(Aryann Cuda) Sadly, today was the final day of The Children’s Media Conference. However, before we packed our bags to head back to London, I was able to attend one last research session. In “Research 1, 2 & 3,” three different presenters discussed their research relating to efficient IP launch strategies, the future of live television for children, and the trouble with in-app purchasing.
The first presenters, Nicki Karet from Sherbert Research and Peter Robinson from Dubit, gave an outstanding presentation on the lessons media professionals can learn from kid’s media habits in 2014. They explained how more children are watching online videos or playing digital games every day through peer recommendations and word-of-mouth. For this reason, Karet and Robinson advise that it is indubitably important for platforms to make share-ability explicit. I appreciated their emphasis on describing the experience that kids are looking for in a new mobile application or game, most specifically the “exclusivity” and “popularity” components. I feel as if it is extremely important for brands to recognize that children, ages nine to twelve, want to feel as if a brand choses them, and that their platform provides an opportunity to gain “likes,” and an substantial following. This is a trend that I have personally recognized in social media in the past few months. I am certainly interested in conducting more research pertaining to the way children are changing the environments on social media applications such as Instagram and SnapChat.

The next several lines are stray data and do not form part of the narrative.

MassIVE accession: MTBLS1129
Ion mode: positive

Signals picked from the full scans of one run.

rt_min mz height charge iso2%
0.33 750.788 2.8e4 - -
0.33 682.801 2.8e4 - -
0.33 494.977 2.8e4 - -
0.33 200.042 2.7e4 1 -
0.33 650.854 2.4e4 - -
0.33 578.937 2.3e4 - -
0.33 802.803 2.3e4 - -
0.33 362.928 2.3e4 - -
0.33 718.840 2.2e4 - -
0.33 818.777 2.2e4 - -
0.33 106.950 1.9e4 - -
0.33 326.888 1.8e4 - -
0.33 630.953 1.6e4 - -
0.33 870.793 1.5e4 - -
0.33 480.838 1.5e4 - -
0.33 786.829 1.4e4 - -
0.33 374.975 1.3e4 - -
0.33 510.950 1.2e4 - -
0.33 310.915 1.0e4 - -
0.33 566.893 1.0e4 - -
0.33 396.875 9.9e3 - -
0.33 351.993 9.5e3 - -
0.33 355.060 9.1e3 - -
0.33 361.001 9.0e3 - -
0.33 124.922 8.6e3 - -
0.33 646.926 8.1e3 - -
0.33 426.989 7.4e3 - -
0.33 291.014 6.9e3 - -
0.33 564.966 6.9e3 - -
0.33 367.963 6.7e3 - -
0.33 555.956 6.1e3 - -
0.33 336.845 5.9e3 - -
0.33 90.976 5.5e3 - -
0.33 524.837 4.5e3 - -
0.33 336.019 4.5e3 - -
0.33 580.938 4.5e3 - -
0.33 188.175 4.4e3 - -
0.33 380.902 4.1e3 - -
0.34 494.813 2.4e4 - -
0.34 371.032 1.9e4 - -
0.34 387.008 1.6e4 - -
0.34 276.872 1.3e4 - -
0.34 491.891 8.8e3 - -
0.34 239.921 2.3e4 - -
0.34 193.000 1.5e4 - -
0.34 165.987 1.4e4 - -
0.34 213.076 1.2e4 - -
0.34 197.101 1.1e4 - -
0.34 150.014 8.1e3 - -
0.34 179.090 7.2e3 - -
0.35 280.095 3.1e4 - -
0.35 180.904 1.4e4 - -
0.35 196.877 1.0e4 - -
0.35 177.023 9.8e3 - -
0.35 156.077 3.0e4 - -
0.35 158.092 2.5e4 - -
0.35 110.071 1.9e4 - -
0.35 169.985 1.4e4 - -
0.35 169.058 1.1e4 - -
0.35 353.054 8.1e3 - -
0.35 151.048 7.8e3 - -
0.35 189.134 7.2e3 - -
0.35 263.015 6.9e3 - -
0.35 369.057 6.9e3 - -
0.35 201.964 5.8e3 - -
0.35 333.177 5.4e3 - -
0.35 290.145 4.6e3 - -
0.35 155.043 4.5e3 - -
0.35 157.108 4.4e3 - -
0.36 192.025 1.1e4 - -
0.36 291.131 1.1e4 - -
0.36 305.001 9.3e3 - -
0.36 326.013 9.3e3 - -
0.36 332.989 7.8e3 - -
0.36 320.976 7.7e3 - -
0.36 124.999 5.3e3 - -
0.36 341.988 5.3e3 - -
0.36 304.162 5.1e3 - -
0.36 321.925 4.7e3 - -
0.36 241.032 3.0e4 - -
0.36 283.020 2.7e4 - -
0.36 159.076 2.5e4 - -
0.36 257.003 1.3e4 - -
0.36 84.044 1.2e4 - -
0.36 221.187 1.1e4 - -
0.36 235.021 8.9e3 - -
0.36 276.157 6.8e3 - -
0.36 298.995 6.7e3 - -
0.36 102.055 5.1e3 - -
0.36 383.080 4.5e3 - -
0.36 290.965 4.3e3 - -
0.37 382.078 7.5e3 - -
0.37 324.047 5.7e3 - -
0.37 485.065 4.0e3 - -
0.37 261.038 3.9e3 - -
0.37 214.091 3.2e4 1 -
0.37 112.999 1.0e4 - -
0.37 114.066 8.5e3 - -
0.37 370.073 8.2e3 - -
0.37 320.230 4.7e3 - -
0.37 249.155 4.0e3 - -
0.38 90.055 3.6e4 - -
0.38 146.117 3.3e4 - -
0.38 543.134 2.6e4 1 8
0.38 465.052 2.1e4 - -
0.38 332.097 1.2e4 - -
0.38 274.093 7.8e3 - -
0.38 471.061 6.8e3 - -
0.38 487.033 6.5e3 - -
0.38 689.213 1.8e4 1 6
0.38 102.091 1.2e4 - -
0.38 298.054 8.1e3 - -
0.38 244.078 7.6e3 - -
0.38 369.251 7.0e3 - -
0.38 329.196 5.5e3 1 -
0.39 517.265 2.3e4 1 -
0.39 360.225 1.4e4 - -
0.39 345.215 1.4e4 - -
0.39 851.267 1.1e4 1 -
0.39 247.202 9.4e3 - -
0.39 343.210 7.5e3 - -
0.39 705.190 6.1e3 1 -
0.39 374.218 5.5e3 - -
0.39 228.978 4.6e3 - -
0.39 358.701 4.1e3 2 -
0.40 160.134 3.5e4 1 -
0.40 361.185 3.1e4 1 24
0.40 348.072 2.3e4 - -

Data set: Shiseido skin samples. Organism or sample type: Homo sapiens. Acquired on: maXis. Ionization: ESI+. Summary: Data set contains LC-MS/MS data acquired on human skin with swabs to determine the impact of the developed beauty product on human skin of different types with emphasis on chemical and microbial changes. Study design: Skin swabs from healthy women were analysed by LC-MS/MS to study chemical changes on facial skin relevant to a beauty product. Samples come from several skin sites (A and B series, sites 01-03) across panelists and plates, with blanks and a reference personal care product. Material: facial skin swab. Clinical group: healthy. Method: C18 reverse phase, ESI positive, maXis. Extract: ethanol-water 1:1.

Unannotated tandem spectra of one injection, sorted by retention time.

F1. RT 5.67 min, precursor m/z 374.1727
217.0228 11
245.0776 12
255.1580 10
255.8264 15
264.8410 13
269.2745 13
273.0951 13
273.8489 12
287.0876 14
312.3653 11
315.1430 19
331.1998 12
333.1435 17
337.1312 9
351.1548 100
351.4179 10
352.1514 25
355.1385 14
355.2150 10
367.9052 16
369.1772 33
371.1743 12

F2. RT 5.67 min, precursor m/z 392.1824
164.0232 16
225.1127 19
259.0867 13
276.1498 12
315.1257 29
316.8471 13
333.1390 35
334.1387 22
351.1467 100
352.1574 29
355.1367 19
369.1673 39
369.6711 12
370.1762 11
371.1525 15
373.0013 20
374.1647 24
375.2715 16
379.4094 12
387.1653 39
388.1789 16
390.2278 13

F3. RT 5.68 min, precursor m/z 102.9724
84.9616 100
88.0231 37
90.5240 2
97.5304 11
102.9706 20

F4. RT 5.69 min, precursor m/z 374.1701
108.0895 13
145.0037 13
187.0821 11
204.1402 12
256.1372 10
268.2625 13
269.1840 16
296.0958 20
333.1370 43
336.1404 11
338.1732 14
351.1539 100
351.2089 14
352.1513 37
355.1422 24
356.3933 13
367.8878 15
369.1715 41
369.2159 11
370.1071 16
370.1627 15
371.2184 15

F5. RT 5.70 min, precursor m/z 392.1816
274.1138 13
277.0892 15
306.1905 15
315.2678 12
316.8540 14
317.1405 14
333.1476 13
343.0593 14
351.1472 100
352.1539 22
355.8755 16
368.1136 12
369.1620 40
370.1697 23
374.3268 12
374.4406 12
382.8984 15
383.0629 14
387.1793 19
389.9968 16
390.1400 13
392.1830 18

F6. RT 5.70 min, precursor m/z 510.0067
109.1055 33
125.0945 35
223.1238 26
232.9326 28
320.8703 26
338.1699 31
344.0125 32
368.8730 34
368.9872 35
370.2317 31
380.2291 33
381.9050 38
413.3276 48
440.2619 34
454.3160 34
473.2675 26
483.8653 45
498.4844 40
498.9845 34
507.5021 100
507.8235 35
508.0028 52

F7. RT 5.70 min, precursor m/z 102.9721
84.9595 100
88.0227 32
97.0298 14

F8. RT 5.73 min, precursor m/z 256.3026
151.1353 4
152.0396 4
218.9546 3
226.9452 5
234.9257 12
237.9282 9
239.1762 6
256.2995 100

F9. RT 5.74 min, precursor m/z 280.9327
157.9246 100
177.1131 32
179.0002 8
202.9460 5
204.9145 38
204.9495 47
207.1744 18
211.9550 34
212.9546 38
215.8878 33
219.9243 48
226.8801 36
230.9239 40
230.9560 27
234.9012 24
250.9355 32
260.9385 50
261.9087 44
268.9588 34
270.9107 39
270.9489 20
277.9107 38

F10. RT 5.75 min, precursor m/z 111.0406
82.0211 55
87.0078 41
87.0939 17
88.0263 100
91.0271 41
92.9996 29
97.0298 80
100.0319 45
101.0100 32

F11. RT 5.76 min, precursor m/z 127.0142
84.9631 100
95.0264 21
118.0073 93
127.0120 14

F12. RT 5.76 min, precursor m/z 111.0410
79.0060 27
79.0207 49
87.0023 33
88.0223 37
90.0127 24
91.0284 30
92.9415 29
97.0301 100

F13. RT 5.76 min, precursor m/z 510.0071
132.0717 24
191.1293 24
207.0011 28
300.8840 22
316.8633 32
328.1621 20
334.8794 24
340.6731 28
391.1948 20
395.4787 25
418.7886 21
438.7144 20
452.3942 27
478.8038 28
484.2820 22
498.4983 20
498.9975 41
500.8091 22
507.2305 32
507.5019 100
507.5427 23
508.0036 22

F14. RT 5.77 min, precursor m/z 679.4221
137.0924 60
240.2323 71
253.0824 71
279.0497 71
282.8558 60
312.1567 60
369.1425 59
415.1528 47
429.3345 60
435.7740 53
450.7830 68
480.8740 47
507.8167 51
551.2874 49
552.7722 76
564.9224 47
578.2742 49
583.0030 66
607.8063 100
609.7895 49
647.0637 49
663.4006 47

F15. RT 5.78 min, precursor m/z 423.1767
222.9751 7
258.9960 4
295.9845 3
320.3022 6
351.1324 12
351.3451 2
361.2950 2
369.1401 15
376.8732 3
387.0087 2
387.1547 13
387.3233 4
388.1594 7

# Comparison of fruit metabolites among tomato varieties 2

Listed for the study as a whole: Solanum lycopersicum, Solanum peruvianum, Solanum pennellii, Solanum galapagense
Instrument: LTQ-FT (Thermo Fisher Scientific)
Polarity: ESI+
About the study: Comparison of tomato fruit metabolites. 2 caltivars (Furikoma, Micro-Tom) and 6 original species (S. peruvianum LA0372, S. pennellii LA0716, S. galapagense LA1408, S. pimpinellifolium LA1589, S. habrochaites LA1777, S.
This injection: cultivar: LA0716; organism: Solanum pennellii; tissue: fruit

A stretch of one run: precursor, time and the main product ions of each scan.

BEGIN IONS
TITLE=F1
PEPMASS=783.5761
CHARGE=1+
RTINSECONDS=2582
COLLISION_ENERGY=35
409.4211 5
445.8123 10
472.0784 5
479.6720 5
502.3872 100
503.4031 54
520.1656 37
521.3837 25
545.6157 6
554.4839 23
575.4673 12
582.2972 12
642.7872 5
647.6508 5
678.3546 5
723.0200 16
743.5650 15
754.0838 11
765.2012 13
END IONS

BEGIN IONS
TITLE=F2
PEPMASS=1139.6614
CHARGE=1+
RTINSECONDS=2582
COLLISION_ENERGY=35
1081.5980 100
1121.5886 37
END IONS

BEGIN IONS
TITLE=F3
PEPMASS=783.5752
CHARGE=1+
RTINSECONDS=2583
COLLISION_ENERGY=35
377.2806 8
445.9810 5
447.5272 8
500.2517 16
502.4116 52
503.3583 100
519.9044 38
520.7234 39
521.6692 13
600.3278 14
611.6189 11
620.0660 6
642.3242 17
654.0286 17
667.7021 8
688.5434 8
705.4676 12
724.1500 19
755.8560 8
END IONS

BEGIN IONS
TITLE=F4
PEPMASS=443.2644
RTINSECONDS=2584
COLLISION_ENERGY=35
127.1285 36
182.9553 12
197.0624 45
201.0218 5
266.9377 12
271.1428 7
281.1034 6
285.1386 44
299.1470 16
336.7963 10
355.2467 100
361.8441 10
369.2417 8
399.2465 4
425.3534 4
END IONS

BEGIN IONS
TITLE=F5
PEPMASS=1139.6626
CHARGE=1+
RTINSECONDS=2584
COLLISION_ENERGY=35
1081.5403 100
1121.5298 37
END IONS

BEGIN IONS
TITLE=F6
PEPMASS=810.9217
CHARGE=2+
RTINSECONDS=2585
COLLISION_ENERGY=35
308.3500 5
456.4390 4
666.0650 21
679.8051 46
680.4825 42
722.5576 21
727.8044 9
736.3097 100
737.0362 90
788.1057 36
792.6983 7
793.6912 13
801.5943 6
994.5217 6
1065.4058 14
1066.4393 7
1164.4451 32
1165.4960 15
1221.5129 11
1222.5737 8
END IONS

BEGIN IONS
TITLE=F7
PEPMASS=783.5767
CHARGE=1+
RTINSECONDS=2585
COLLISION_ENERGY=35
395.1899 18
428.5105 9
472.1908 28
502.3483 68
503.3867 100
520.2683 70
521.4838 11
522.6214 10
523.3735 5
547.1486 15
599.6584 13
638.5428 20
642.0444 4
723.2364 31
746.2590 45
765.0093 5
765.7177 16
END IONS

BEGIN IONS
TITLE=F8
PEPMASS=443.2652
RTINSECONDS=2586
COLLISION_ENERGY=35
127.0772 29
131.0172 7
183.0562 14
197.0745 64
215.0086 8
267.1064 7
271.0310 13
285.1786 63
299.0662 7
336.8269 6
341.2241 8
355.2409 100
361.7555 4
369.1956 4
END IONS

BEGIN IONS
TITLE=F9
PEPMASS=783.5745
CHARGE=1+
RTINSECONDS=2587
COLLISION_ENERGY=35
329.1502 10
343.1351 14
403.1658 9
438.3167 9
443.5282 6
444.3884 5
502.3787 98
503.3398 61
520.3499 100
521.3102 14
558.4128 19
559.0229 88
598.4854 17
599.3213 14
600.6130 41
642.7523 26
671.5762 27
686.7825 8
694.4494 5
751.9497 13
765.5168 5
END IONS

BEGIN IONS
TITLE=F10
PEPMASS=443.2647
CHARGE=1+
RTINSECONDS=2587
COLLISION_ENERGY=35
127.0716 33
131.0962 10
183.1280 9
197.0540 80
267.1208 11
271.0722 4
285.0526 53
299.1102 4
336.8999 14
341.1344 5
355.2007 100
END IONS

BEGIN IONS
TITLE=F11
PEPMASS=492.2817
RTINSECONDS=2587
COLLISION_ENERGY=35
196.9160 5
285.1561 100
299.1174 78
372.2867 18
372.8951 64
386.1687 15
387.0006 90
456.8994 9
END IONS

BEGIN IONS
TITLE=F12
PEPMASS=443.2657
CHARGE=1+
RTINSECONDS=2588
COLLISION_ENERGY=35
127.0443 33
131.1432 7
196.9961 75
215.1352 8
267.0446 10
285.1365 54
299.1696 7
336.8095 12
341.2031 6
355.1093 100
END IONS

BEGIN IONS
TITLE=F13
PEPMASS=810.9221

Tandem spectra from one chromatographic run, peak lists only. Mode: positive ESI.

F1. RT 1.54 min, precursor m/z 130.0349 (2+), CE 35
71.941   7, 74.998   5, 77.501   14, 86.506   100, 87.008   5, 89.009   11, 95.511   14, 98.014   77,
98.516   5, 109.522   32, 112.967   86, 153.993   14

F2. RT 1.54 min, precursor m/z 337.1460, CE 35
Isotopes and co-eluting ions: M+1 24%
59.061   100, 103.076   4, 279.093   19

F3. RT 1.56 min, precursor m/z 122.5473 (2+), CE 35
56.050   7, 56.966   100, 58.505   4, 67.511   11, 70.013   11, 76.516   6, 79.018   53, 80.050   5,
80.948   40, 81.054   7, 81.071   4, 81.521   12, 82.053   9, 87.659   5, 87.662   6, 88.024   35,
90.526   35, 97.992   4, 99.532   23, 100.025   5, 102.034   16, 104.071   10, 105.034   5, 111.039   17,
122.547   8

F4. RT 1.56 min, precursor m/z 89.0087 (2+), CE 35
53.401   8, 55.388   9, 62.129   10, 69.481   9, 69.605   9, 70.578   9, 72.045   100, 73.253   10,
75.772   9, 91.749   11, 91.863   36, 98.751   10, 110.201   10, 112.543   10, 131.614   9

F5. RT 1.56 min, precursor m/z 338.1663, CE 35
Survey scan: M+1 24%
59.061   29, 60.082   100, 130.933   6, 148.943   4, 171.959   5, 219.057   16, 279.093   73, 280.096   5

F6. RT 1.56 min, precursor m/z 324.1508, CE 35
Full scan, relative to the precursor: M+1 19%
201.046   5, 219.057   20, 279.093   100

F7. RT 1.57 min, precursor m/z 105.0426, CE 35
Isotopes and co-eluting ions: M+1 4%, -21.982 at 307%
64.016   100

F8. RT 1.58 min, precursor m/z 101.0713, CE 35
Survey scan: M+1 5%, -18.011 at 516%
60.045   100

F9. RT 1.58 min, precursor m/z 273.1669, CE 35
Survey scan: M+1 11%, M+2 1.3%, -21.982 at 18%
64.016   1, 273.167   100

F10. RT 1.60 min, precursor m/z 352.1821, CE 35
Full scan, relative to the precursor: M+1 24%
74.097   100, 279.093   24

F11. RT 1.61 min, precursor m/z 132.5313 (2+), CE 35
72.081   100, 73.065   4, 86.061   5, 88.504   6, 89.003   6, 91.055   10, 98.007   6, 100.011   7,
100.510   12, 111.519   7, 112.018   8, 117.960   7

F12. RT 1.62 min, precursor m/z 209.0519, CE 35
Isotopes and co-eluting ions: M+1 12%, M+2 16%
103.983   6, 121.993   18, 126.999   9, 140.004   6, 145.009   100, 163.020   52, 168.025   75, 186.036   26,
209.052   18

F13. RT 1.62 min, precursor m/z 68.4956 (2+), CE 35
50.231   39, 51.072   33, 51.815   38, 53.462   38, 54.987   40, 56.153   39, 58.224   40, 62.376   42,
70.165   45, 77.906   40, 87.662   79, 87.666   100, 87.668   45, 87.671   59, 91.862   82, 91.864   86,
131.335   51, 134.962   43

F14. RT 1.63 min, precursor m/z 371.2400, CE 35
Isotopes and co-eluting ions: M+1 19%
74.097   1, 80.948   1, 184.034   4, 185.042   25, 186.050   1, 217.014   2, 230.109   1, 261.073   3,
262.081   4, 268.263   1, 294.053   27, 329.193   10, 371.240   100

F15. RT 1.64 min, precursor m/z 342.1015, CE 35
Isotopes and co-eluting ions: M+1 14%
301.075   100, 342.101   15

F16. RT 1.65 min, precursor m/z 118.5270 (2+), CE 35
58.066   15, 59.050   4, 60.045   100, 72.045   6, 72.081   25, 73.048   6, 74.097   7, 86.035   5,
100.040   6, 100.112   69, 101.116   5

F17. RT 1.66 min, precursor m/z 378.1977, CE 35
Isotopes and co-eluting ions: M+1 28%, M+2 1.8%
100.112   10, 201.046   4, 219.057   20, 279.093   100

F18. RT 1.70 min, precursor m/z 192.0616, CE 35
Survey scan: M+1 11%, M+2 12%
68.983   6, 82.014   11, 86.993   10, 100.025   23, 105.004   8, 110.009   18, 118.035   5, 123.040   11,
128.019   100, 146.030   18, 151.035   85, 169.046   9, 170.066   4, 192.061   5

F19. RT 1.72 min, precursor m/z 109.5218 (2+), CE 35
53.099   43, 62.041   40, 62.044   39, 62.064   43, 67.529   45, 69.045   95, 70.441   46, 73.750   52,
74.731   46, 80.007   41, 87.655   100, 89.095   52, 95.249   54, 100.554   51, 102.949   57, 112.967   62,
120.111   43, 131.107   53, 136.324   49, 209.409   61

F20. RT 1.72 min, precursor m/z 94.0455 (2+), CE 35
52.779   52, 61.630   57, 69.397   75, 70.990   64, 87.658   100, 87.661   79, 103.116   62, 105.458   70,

Next, Peter Maginn from Illuminas and Maddalena Piras from Children’s and Learning, BBC, presented their research on children’s television viewing behavior. They pointed out that children still enjoy watching live television, with DVR and On-Demand services trailing behind. They also discussed the importance of familiarity, as 78% of children tend to tune into programs that they have already watched and enjoyed. To finish this section, Maginn and Piras predicted that connected televisions, radical changes to EPG, and the rise of other key players in the marketplace will have a serious impact on the future audience demographics of live children’s television.
Nearing the end of the research session, Dr. Lynn Whitaker from the University of Glasglow addressed the issue of in-app purchases in children’s games. Dr. Whitaker insisted that the in-app purchasing model is not going to disappear so media professionals must learn how to manage it. She explained that from her research of complaints regarding children spending money on applications, parents do not seem to object paying for content, but they do worry whether their children are being exposed to addictive content. In the Q&A session following the presentation I questioned whether application platforms would discontinue the practice of requiring credit card information to sign-up for a service, to prevent situations where children spend large amounts of money on digital “gold coins.” Dr. Whitaker firmly believed that that situation would not appear in the future simply because content creators and application brands need to make a profit from a “free-app” in one way or another.
All in all, I enjoyed the research sessions of CMC most because they gave insight on current trends and predicted the future landscape of children’s media.
Cheers Sheffield, Aryann.